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What is Panama’s Qualified Investor ‘Red Carpet’ Visa? 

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If you imagine Panama is full of dirt roads, rural squalor and economic disadvantage, think again.

For one, Panama City, like an emerging Miami with tall skyscrapers and sparkling ocean, has all the attractions of a modern, well-heeled, sophisticated hub – like you would find in Europe or North America. There are good restaurants, excellent wine, and plenty of culture on offer.  

Panama’s high-quality, low-cost medical care, modern transport infrastructure, low crime rate and consistently high temperatures appeal to the estimated 30,000 Americans who live there. 

Life outside the capital in Panama’s rustic interior is lived at a more sedate, relaxed pace. In Spanish-speaking Panama, the idea that things will be done mañana – tomorrow or sometime in the undefined future – is very much the rule of thumb. 

While it offers cheap living, affordable property, a pleasant climate and abundant natural charms, don’t expect anything to happen on time – doing so will simply lead to disappointment. 

That said, if you want a slow pace of life and like being surrounded by beaches, rainforests and mountains, Panama and the Panama City area may well be the place for you.

You will need to manage the challenges of rampant bureaucracy there, but you can’t have everything, right? With hundreds of beautiful, unspoiled beaches that span both its Caribbean Sea and the Atlantic and Pacific Oceans coasts, you might not even care. 

So, What Is Panama’s ‘Red Carpet’ Visa?

When it comes to obtaining residency, Panama’s policy of actively encouraging expats to live, work and invest there has produced an array of options promoting economic and social development. From its Friendly Nations Visa, short-stay digital nomad and Pensionado visa, to its Panama Reforestation Investor Visa (among others) there are a variety of routes to access the country known for its melting pot of culture and influences.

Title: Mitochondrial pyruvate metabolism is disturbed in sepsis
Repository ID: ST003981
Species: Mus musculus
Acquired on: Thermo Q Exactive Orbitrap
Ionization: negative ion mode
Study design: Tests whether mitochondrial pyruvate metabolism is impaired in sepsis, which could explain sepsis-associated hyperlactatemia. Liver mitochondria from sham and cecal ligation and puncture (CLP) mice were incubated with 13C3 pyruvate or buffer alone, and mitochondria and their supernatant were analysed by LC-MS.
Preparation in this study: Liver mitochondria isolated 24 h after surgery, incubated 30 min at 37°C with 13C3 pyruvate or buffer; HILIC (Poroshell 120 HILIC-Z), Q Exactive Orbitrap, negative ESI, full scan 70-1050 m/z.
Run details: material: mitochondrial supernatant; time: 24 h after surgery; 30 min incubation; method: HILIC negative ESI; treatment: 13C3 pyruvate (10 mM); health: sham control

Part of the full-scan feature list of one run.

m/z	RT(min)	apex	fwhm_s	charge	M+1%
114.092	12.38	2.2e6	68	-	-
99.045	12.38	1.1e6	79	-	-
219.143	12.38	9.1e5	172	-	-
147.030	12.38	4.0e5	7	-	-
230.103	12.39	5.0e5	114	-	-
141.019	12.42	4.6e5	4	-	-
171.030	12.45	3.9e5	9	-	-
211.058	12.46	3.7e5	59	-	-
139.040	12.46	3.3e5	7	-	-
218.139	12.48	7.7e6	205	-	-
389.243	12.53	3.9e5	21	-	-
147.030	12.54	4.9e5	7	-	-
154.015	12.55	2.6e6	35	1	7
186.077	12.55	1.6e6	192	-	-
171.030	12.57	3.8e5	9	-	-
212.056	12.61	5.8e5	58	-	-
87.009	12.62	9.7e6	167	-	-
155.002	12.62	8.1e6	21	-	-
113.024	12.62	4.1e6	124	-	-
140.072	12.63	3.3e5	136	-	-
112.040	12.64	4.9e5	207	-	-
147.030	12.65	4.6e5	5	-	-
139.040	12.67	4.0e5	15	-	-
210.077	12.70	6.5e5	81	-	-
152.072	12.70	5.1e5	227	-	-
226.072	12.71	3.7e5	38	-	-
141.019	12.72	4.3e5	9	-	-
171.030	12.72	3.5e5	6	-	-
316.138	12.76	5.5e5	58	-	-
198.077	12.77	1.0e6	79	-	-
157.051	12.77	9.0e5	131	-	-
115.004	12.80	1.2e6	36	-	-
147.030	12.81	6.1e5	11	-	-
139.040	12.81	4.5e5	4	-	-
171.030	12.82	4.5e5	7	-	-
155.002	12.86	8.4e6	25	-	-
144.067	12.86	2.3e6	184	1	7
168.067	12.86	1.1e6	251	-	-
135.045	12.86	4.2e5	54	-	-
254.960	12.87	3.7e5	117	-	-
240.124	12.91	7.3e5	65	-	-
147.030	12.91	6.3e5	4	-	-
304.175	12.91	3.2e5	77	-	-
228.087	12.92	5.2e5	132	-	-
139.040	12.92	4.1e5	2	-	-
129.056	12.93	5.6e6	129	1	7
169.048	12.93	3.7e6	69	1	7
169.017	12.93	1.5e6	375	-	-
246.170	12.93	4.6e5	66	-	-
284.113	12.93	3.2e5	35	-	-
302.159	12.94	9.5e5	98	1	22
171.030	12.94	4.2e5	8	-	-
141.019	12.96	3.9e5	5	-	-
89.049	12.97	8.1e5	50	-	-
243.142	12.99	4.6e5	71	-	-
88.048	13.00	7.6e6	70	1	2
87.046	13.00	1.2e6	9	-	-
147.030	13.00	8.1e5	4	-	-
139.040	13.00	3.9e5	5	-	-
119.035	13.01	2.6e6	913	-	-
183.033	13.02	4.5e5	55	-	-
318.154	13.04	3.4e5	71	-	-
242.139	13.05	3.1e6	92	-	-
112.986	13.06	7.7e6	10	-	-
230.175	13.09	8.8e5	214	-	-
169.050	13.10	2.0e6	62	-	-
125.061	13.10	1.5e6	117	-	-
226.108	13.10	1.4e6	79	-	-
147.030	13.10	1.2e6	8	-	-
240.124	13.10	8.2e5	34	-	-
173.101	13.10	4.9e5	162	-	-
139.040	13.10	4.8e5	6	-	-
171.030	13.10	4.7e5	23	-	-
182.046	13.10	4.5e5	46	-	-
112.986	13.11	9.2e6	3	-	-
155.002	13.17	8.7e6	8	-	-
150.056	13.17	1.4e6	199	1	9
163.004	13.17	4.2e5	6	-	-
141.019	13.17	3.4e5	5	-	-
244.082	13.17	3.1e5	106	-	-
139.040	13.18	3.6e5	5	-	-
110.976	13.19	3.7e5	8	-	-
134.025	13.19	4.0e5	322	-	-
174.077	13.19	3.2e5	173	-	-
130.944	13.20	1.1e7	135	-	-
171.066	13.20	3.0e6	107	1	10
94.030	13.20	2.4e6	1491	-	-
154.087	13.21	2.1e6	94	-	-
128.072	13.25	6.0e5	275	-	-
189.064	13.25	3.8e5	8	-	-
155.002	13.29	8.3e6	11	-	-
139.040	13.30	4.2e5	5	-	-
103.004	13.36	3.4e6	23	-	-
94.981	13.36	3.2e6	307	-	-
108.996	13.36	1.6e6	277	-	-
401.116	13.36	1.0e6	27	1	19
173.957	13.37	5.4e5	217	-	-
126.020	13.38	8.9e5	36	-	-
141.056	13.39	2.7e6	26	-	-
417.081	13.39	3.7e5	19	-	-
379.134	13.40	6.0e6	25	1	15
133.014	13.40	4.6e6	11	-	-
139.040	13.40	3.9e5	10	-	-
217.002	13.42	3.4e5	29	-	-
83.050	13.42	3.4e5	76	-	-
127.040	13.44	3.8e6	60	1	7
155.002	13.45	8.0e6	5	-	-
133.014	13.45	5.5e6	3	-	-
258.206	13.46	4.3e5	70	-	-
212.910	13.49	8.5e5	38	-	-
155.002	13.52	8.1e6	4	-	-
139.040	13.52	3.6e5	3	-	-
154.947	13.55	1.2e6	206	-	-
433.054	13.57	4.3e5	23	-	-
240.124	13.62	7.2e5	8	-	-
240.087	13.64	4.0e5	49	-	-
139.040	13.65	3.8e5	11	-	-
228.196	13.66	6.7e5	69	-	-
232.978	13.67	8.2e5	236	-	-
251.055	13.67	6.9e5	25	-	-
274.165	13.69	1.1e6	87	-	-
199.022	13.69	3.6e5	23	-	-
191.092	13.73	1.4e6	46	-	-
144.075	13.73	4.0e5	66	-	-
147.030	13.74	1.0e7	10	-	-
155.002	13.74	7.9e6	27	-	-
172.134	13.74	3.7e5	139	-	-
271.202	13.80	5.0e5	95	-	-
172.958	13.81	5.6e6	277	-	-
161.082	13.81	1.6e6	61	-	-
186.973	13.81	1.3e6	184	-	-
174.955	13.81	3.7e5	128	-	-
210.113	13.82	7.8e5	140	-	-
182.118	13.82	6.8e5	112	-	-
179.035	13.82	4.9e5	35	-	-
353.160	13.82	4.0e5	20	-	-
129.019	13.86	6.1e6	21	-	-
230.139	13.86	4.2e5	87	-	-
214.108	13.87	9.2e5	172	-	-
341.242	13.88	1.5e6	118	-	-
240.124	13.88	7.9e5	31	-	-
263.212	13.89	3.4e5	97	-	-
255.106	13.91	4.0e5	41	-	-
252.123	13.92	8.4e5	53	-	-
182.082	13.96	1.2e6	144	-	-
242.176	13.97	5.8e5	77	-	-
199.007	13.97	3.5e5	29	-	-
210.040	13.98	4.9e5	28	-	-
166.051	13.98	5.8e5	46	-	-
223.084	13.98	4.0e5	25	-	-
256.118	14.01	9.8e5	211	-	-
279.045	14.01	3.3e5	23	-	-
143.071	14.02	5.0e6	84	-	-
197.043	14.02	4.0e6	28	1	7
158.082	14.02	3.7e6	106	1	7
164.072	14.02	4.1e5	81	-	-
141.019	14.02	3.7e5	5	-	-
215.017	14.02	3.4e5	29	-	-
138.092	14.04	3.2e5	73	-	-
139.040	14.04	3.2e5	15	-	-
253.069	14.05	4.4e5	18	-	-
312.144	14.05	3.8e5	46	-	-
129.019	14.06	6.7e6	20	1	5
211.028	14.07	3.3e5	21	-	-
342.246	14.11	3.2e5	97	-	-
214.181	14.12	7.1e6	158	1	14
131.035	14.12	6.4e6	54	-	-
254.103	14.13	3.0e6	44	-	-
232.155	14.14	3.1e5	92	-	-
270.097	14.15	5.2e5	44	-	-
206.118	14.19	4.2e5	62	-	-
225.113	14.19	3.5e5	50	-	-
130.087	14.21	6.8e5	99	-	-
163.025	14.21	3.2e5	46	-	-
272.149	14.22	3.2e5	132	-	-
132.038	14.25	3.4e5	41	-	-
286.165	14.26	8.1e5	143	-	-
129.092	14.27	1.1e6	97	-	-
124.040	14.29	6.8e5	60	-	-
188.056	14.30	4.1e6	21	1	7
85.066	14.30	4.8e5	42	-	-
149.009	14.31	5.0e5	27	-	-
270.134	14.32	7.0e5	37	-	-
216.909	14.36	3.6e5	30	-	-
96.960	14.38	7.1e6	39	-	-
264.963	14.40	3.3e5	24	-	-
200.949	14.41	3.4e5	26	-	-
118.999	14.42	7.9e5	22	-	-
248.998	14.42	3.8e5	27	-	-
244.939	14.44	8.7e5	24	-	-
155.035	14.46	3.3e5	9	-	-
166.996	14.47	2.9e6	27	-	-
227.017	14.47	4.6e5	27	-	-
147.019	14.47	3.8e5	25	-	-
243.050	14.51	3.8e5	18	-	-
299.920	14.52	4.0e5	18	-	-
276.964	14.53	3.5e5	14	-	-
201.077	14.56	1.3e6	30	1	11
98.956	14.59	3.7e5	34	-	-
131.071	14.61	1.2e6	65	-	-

So, What Is Panama’s ‘Red Carpet’ Visa

The leading option for those who want to obtain permanent residence quickly by investing and then bringing their dependants is Panama’s Qualified Investor or ‘Red Carpet’ Visa. It also offers the luxury of applying without the necessity of being physically present. 

As with other residence schemes around the world, the government’s objective is to stimulate economic activity by attracting high-net-worth investors. As the name suggests, the highest-level offering gives permanent residency to those who make a minimum investment in Panama.

The ‘Red Carpet’ Visa, introduced in 2020, is quick and easy and provides all the benefits of residency. Best of all, the entire process can take as little as 30 days.

How to Qualify for the ‘Red Carpet’ Visa

There are three options for investing in Panama and receiving permanent residency through this scheme. These are real estate investments, securities or a fixed-term deposit. 

In all cases, the investment has to come through foreign sources, be made in Panama and be in place for at least five years. 

  • The investment can be in real estate or pre-sale real estate projects not currently under construction 
  • Securities listed on the Panama Stock Exchange through approved and validly licenced firms